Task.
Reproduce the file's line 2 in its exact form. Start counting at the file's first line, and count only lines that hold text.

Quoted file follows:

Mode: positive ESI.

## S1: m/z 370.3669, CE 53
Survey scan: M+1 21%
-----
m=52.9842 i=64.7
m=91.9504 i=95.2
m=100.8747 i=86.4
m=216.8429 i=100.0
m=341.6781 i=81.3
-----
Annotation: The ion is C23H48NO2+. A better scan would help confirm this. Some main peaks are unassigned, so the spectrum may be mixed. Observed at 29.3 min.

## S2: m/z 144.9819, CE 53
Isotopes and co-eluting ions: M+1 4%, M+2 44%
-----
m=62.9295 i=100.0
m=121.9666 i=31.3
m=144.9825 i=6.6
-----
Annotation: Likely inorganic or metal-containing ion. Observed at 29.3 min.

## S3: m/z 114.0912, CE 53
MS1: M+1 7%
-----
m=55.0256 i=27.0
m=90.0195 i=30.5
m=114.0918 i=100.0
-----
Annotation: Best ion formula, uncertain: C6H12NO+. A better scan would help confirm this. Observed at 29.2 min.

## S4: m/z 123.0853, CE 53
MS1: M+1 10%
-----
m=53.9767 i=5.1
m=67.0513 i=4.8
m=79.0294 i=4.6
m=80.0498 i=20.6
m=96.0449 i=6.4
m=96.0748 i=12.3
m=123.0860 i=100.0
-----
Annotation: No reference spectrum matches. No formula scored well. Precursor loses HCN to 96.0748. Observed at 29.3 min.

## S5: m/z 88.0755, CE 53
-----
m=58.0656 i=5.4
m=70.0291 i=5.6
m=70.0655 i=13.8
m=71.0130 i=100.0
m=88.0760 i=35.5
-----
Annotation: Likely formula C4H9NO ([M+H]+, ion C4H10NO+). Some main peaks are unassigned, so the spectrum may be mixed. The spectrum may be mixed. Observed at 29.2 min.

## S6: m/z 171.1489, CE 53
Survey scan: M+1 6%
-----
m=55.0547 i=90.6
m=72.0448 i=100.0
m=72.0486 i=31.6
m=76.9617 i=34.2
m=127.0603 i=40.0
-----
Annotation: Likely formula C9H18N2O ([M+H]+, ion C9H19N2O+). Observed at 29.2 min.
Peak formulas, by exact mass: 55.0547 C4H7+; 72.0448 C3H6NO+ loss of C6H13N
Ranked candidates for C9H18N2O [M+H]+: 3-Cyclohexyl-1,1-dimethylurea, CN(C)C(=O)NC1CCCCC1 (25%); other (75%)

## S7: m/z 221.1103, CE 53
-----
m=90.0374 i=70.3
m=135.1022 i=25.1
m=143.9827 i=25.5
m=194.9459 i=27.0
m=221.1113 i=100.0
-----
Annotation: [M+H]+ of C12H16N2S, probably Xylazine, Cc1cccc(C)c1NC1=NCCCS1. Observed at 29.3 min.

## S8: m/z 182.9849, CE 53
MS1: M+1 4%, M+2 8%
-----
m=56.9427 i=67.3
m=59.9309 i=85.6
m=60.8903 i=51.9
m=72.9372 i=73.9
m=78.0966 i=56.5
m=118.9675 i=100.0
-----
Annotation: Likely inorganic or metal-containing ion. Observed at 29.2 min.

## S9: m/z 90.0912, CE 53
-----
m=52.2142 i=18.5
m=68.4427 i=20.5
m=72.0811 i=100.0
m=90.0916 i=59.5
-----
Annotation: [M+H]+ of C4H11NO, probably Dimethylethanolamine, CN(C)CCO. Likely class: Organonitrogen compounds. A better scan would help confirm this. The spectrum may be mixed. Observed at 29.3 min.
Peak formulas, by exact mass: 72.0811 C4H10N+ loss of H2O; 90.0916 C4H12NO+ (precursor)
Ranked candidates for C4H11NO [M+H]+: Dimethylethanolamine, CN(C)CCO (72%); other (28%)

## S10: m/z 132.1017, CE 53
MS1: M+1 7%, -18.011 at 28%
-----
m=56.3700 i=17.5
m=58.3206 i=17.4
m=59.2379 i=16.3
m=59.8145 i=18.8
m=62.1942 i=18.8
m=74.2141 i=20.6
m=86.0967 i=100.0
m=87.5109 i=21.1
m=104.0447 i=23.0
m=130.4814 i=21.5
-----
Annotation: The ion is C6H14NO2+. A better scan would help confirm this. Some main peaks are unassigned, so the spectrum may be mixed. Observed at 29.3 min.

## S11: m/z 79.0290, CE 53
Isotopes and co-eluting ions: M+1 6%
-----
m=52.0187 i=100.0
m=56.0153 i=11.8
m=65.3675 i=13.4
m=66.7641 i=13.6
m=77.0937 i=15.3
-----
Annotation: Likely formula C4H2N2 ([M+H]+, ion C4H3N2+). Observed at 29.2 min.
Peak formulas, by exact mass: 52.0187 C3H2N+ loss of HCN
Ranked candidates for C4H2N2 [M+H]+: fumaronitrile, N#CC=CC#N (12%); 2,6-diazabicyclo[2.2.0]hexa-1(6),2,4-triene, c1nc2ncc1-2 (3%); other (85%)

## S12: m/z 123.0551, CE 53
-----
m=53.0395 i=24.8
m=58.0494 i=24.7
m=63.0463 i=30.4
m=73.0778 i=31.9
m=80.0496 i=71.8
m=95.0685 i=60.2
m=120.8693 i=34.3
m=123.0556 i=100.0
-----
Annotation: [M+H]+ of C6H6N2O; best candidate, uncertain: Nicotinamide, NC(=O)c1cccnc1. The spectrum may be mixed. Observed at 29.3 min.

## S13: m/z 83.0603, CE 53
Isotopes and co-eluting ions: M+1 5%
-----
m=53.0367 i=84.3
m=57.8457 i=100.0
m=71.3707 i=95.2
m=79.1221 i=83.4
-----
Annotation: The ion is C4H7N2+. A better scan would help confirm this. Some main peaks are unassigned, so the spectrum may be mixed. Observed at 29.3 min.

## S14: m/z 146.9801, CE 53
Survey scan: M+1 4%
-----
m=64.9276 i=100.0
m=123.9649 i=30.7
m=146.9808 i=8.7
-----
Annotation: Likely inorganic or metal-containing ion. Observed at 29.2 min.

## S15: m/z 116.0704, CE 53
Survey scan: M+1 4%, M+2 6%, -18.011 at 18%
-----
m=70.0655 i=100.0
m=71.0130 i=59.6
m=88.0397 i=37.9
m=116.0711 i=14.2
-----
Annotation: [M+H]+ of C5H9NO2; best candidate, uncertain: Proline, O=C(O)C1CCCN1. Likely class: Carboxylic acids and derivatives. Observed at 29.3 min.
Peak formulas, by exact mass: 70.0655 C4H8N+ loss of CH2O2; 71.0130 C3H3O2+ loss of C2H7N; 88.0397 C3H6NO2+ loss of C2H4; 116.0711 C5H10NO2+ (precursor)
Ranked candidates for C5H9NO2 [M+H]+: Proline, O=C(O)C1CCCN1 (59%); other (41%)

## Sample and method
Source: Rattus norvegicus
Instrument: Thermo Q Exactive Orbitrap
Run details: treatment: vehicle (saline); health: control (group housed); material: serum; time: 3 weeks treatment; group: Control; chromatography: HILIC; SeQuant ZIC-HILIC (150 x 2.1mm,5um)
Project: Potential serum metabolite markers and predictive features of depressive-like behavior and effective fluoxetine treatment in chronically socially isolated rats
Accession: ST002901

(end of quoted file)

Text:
## S1: m/z 370.3669, CE 53